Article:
Hope as a generative force : a form of hope to be nurtured by academic institutions to foster proactive engagement among university students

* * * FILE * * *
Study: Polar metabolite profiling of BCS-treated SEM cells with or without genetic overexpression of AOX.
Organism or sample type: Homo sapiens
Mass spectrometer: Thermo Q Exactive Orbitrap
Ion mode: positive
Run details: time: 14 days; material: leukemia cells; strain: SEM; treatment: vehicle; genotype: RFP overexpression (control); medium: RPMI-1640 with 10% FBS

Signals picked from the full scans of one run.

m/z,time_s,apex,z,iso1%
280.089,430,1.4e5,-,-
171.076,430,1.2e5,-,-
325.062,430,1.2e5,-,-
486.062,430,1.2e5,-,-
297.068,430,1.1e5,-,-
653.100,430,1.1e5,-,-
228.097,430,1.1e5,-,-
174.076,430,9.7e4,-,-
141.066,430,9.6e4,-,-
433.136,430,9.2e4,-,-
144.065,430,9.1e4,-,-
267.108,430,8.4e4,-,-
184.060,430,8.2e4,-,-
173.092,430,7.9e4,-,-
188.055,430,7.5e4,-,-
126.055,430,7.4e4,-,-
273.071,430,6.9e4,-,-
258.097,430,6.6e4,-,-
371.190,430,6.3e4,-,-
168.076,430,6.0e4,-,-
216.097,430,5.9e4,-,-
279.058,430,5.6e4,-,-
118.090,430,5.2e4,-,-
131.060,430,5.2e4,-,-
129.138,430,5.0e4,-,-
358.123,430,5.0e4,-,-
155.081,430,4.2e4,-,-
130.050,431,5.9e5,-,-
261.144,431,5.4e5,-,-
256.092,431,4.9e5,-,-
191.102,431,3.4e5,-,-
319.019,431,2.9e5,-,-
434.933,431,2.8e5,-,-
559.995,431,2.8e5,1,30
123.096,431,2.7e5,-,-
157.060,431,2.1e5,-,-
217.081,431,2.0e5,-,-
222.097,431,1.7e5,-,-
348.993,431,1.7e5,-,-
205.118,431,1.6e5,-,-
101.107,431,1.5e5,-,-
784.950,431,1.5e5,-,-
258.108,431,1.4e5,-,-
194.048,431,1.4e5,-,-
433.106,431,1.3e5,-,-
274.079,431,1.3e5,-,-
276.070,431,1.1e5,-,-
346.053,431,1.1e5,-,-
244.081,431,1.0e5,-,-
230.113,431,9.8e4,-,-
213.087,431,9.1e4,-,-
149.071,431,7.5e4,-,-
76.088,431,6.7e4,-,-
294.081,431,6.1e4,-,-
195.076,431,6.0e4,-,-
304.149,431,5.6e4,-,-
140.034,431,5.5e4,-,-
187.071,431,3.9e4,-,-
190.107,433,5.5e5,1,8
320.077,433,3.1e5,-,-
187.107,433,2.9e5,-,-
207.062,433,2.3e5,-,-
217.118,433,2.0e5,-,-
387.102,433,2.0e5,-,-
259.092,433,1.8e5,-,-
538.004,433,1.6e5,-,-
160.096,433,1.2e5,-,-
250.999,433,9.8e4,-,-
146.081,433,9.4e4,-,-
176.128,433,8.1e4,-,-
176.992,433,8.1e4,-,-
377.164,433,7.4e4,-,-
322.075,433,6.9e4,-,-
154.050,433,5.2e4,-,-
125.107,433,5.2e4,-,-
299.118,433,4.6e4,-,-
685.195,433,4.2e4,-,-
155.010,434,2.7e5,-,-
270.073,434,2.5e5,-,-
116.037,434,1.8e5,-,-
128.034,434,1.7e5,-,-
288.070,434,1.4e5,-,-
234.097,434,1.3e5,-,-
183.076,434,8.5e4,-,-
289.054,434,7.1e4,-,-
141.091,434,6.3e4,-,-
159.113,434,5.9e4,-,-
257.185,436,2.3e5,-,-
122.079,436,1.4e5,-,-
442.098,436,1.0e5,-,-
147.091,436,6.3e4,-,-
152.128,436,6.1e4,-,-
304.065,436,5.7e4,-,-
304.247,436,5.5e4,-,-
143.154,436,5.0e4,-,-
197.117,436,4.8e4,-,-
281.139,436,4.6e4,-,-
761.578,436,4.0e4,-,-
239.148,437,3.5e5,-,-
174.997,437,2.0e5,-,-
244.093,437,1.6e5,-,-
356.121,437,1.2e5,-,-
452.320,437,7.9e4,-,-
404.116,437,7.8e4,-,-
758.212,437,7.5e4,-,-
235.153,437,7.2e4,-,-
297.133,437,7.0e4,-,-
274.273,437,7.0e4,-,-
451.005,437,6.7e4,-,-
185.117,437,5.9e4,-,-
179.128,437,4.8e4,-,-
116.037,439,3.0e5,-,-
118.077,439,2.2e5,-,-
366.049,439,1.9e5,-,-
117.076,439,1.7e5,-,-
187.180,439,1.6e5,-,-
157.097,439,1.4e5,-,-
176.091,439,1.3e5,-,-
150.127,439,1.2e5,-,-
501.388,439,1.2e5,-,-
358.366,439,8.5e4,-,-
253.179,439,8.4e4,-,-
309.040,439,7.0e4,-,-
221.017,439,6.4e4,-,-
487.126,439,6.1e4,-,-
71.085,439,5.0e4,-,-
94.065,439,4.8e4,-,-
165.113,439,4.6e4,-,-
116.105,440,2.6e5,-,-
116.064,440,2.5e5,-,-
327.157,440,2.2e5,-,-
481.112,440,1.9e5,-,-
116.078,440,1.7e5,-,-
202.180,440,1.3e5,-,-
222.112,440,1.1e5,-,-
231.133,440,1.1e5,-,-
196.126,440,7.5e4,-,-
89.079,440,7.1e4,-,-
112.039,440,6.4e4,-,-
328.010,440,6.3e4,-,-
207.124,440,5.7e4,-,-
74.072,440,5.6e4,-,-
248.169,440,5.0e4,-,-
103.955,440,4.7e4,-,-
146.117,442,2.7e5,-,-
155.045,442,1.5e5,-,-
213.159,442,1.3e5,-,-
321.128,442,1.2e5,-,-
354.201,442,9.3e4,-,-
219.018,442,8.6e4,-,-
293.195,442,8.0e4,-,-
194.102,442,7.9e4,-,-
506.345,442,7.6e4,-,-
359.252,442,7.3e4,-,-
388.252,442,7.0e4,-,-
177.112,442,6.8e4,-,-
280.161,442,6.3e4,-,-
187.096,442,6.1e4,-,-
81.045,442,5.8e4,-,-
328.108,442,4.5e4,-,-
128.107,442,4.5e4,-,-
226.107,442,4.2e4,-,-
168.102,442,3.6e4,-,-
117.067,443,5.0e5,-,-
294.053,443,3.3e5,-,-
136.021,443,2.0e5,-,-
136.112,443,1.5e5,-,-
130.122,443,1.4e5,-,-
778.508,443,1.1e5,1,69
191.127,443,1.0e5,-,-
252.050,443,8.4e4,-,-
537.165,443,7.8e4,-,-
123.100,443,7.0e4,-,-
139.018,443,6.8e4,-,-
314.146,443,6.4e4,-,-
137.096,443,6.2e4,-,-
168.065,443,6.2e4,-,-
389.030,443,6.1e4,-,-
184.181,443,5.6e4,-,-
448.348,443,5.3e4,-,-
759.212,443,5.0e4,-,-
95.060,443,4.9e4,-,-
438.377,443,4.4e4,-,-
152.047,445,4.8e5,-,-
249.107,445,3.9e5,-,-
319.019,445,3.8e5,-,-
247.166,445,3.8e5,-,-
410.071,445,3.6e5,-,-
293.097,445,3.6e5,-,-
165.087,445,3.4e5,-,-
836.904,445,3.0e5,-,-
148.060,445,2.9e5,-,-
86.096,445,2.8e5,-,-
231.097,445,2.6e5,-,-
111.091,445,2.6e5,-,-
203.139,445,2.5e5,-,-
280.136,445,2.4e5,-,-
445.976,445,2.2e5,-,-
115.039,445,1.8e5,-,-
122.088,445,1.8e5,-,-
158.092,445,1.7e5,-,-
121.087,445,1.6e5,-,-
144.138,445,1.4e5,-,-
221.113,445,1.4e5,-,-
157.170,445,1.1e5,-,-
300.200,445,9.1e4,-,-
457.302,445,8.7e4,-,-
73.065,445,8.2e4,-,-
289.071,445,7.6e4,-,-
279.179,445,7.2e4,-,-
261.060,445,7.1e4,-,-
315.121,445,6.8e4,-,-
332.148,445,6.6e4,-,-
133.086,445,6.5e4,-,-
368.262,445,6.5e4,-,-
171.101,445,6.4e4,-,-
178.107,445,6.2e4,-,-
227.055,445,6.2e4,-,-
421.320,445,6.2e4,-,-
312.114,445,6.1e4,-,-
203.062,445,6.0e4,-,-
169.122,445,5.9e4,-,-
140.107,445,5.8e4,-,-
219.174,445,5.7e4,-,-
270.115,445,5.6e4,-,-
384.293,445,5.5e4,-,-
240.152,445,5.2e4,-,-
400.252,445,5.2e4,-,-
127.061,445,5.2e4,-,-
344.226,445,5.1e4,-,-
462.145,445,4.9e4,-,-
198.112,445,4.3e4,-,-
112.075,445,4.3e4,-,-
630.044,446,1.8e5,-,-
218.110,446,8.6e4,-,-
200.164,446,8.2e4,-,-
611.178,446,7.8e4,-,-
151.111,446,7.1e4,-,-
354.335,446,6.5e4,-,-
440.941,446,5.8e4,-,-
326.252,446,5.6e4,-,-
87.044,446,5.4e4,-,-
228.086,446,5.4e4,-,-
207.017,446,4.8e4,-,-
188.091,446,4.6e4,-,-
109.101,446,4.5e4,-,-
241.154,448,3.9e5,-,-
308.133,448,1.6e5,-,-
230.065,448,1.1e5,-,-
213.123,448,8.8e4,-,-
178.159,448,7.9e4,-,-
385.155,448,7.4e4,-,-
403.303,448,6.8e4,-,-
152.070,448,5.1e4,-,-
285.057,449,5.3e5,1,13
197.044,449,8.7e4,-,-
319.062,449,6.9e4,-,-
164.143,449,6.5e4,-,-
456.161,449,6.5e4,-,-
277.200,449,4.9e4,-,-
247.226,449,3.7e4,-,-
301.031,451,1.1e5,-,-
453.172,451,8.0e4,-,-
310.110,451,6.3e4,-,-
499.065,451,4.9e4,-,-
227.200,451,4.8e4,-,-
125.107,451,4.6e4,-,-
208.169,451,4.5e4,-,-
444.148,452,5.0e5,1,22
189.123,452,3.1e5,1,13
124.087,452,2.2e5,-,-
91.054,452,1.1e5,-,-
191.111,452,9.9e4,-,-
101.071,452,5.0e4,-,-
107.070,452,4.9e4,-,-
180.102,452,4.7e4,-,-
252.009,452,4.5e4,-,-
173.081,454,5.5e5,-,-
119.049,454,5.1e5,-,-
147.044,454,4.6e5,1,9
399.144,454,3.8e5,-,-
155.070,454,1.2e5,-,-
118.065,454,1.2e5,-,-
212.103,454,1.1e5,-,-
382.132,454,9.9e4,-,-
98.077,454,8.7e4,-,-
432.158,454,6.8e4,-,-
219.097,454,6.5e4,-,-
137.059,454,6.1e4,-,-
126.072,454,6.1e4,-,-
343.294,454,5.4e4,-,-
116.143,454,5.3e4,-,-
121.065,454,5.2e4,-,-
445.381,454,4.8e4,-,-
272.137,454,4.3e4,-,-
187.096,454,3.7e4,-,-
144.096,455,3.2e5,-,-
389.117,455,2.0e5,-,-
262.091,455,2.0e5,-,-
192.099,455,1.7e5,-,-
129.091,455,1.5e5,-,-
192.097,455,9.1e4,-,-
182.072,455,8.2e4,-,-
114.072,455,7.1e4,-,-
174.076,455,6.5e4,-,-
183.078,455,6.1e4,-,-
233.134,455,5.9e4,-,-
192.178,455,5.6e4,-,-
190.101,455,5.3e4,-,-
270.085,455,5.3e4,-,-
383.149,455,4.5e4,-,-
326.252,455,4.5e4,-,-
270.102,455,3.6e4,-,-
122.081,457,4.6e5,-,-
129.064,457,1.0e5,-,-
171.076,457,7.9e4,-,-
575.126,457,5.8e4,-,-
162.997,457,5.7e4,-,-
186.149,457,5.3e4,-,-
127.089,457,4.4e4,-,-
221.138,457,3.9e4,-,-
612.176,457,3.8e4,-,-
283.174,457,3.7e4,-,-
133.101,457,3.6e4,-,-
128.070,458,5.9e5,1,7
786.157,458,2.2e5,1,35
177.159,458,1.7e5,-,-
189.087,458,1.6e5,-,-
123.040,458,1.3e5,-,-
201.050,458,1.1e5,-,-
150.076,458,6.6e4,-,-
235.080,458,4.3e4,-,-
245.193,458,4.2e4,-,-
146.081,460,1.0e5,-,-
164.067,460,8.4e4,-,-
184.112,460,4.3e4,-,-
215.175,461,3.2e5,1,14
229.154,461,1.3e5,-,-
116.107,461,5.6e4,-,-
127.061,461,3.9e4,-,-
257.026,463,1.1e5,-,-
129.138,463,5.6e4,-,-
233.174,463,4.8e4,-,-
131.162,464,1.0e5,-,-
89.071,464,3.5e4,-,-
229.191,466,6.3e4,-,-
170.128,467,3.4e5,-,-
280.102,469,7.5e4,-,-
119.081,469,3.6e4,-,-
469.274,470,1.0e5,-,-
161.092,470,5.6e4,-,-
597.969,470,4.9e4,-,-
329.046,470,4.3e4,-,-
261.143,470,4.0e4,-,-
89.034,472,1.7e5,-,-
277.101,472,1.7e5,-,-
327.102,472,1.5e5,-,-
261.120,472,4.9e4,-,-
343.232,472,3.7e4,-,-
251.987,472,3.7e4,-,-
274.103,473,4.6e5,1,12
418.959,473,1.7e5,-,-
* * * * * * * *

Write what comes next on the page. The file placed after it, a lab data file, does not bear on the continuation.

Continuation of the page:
Abstract: Understanding hope and its motivational generative force in the face of climate change is an imperative, especially in the contemporary context of climate anxiety, doom-and-gloom communication, and spread of hopelessness among the younger generations. Concomitantly, academic research has bloomed this last decade when it comes to demonstrating the potential of hope to draw on negative emotions to nurture engagement towards pro-environmental behaviours. However, a gap remains concerning the nature, the characteristics, and the transmission modalities of this form of constructive hope. In this thesis, I study the case of proactive students enrolled in university programmes related to global environmental challenges, how they reflect upon hope in the face of climate change, and what form of constructive hope they embody through proactive engagement. To that end, I collect qualitative empirical material through interviews among a sample of outstandingly engaged students, who are preliminarily selected based on the results of a purposive survey. Then, I run a content analysis, driven by Webb’s theoretical framework of the various modes of hoping, and Snyder’s theory of hope and its four components (i.e. goal, pathway thinking, agency thinking, emotional reinforcement). The results of the analysis shed light on the twofold benefit of constructive hope: its contribution to enforce sustainable emotional regulation in the face of climate change and its role in promoting pro- environmental behaviours at an individual and collective level among students. The study emphasises the importance of discussing visions of desirable, yet possible, futures, balancing critical and utopian hope (goal). It suggests that constructive hope requires the reinforcement of trust in collective potential and external actors (pathway thinking), as well as students’ increased confidence in their own contribution and the articulation of their learning with practical and professional applications (agency thinking). The study further advocates for the acknowledgment of both negative and positive emotions raised by knowledge acquisition, and for the explicit teaching of the different coping strategies and their consequences on students’ well-being (emotional reinforcement). Finally, the implications of these outcomes for the academic context are discussed and made applicable through practical recommendations for educational methods and communication at multiple levels of university education (i.e. university, programme, teaching methods, students’ interactions). In turn, academic institutions should be empowered to better exploit the so-far- neglected potential of hope as generative force fostering proactive engagement and increasing emotional stability among students, and thus develop their long-term ability to respond constructively to any major challenge they encounter.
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